the tithes to the Catholic clergy 2. The government is now com the estates to the Catholic landlo mitted in a struggle with the Catho- and of the government to Cath lic priesthood as to the payment of leaders, is what they desire, and tithes; the authority of the law must never cease to strive for. But tho be vindicated, or the semblance of this measure would do as little order, which now exists in Ireland, all probability, as Catholic Ema will be annihilated. Let what mea- pation to tranquillize Ireland, ye sures they choose follow for the would remove the irritation wh commutation of tithes: the first thing now exists between the clergy : to do is, to vindicate the authority their parishioners, and thus withdı of the law against an insurgent peo- the Established Church from a p ple. For this purpose, authority tical contest, of which it is now should be obtained from the legisla- victim. ture, to levy from those who can pay 4. The next great object of Ir and wont pay, the full value of the legislation, should be the establi tithe in kind, with expenses, and ment of a judicious and enlighter to march the cattle distrained off to system of Poor's Laws, for the the nearest sea-port, to be sold in lief of the sick, the aged, and th Bristol or Liverpool. A few exam- who, though willing, can find no e ples of the vigorous application of ployment. It is needless to arg this law, would operate like a charm this question—the public mind in dissolving the combination against made up upon it. The English a tithes. The present system of ex- Scotch will not much longer subi posing the cattle for sale, in a coun to have their poor's rates doub try where no person ventures to buy annually by the inundation of Ir them, and then marching them back beggars; or their scanty channels to the owners, is a mere mockery, employment choked by multitud and tends to nothing, but to bring of Irish labourers. The time is con government and the law into con when, in the general distress of 1 tempt. Why they never fell upon empire, consequent on the sho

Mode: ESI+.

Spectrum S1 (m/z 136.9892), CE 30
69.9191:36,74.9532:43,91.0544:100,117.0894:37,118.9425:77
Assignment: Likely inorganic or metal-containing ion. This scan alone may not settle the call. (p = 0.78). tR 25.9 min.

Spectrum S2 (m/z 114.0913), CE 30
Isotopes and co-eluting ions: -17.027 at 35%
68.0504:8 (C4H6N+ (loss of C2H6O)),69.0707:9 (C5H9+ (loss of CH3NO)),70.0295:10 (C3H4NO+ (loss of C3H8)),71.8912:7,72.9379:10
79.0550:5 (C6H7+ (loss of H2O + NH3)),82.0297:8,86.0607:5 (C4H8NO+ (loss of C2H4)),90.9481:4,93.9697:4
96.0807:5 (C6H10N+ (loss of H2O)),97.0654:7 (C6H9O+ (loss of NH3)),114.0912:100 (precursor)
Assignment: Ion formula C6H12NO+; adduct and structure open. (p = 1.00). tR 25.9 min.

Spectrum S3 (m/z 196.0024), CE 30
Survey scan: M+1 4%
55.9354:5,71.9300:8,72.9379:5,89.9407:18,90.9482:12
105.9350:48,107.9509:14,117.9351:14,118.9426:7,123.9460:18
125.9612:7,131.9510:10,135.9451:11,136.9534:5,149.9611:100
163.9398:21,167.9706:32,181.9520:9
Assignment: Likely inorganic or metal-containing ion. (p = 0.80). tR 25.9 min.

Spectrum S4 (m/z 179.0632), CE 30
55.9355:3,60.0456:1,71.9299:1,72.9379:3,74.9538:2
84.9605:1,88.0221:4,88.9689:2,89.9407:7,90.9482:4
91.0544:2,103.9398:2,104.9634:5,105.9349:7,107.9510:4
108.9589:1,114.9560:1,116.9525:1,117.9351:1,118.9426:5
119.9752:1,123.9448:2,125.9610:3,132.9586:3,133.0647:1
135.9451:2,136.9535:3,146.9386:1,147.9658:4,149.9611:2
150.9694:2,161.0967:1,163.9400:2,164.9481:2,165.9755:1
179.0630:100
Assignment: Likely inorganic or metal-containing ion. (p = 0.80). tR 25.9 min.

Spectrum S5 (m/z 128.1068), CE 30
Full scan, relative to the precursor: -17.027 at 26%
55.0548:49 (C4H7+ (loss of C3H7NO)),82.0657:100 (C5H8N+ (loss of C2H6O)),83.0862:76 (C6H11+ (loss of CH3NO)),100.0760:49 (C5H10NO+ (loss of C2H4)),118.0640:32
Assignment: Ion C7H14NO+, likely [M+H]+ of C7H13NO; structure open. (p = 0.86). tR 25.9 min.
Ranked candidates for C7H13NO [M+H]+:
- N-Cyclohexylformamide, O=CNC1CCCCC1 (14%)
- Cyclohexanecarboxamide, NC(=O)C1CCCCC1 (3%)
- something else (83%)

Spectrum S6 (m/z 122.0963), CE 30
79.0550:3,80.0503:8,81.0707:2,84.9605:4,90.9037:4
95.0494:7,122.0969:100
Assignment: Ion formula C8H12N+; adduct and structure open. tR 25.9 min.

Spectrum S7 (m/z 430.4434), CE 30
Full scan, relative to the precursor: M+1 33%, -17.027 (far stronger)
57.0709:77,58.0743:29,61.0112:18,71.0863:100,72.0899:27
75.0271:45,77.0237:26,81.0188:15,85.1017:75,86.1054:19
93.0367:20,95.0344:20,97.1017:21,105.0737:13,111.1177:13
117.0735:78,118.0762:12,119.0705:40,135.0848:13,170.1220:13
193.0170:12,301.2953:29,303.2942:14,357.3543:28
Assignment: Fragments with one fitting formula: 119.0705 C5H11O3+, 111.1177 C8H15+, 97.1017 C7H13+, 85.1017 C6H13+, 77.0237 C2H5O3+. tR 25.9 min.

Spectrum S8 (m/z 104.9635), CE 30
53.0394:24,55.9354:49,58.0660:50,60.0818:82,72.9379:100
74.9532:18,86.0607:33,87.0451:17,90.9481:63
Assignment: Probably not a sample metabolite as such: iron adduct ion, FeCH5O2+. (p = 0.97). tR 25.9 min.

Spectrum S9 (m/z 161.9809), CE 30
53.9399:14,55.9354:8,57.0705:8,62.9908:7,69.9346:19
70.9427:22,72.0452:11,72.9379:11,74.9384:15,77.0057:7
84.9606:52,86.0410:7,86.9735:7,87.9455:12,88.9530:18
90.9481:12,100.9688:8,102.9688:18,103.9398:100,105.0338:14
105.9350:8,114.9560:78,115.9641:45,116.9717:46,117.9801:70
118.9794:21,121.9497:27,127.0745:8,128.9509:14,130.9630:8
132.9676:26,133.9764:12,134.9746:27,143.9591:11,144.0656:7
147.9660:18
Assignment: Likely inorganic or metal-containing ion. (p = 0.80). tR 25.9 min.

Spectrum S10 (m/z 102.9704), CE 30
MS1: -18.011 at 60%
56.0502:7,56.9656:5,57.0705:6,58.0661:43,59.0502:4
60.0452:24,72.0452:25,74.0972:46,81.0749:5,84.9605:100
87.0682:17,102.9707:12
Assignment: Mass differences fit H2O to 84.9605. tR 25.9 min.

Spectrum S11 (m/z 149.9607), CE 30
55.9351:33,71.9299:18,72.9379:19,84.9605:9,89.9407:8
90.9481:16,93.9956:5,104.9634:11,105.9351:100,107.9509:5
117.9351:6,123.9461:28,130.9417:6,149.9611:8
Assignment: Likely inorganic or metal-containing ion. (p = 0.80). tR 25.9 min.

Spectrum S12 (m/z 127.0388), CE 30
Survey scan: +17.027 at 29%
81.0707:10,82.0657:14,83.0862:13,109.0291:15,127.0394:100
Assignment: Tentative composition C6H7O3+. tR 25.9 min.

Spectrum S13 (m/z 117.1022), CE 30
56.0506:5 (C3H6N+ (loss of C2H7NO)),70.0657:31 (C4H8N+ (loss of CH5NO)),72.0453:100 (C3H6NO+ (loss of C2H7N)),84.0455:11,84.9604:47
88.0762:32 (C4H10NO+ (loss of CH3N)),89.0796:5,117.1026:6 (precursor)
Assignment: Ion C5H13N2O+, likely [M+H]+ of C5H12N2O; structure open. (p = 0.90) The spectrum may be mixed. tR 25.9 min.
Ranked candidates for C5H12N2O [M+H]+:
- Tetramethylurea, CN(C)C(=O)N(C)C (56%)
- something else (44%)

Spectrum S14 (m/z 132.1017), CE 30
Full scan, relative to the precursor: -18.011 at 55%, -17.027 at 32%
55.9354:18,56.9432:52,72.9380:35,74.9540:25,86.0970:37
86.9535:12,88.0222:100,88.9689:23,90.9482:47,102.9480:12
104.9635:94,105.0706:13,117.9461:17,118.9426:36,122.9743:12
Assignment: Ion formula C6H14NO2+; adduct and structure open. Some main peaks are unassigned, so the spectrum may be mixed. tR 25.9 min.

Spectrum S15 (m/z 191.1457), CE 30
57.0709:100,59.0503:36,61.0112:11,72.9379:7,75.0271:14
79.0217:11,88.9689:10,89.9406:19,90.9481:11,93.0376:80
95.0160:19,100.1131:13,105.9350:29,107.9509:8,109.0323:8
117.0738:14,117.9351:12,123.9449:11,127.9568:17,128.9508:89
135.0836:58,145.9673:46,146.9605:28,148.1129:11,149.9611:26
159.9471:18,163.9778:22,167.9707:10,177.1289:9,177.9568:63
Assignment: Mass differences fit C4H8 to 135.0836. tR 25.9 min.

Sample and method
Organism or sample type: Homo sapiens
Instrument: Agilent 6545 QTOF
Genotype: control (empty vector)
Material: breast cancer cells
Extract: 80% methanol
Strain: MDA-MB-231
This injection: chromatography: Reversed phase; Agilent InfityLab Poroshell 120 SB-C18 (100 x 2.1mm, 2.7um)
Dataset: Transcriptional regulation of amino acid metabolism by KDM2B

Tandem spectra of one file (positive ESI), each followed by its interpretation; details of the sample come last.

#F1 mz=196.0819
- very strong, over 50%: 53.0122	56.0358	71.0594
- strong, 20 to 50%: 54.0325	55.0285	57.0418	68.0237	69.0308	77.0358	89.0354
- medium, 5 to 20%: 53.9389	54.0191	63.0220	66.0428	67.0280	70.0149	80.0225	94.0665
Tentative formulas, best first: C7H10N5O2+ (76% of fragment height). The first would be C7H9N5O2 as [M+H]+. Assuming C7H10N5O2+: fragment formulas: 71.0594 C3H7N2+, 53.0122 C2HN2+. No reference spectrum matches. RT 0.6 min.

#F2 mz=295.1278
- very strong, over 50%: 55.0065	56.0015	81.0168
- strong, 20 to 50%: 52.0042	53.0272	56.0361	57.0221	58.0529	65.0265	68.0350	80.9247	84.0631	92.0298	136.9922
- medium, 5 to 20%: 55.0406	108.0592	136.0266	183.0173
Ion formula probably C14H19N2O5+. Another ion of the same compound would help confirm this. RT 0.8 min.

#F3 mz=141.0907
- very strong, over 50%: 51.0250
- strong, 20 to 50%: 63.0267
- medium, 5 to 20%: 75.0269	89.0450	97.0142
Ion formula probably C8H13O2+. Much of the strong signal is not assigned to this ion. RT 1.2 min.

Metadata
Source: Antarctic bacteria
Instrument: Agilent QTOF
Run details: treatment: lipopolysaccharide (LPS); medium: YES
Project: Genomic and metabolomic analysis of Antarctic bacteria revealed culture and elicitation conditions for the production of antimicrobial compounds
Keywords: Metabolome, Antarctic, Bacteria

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On this subject it is sufficient to in- quote the testimony of a gentleman sh of acknowledged talent, intimately he acquainted with Ireland, and cer. he tainly any thing rather than favour

able to the Conservative cause. Sir
lat Henry Parnell has said in his place !
ed in the House of Commons," that

as member for Queen's County, he

could not help adverting to the state
all of that part of Ireland. He had re.

ceived information that a confederacy
ve prevailed among the lower orders of
"y. that county, which enabled them to
is exercise a complete control over the
"2higher orders, and to set at defiance

the laws which were passed for the
re general protection of the commi-
id nity. He was further informed

that houses were frequently attack

ed by armed parties in the open day, s, and that murders were sometimes at committed during such attacks. He

was likewise informed that the reigu of terror made it impossible to obtain a conviction against these marauders when brought to trial, and that thus peaceable persons, who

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hon, secretary for Ireland to this

toe peace and

disapproved of these violent pro | ceedings, were obliged, by a regard

to their own safety, to give them an fimplied but involuntary sanction. He called the attention of the right

trusted that something

1

given to credit and industry by the The apprehension so commonly Reform Bill, each portion must be expressed, that if we furnish the led to a maintenance of their own Irish with the means of emigration, poor. We are persuaded that the they will only people the faster at İrish themselves must be aware, that home, and speedily fill up the vahowever burdensome such a mea- cuum produced by our exertions, is sure may be, it is unavoidable; and altogether chimerical. Even if it that the relief afforded to this coun- were true that this would follow, it try by the absorption of its labour- would be no reason whatever for not ing poor, and their removal from a giving this direction to the stream, life of dissolute idleness, will be a if it cannot be checked. At present greater public and private benefit, the Irish do not remain at home; than the imposition of poor's rates they emigrate into England and will be a burden.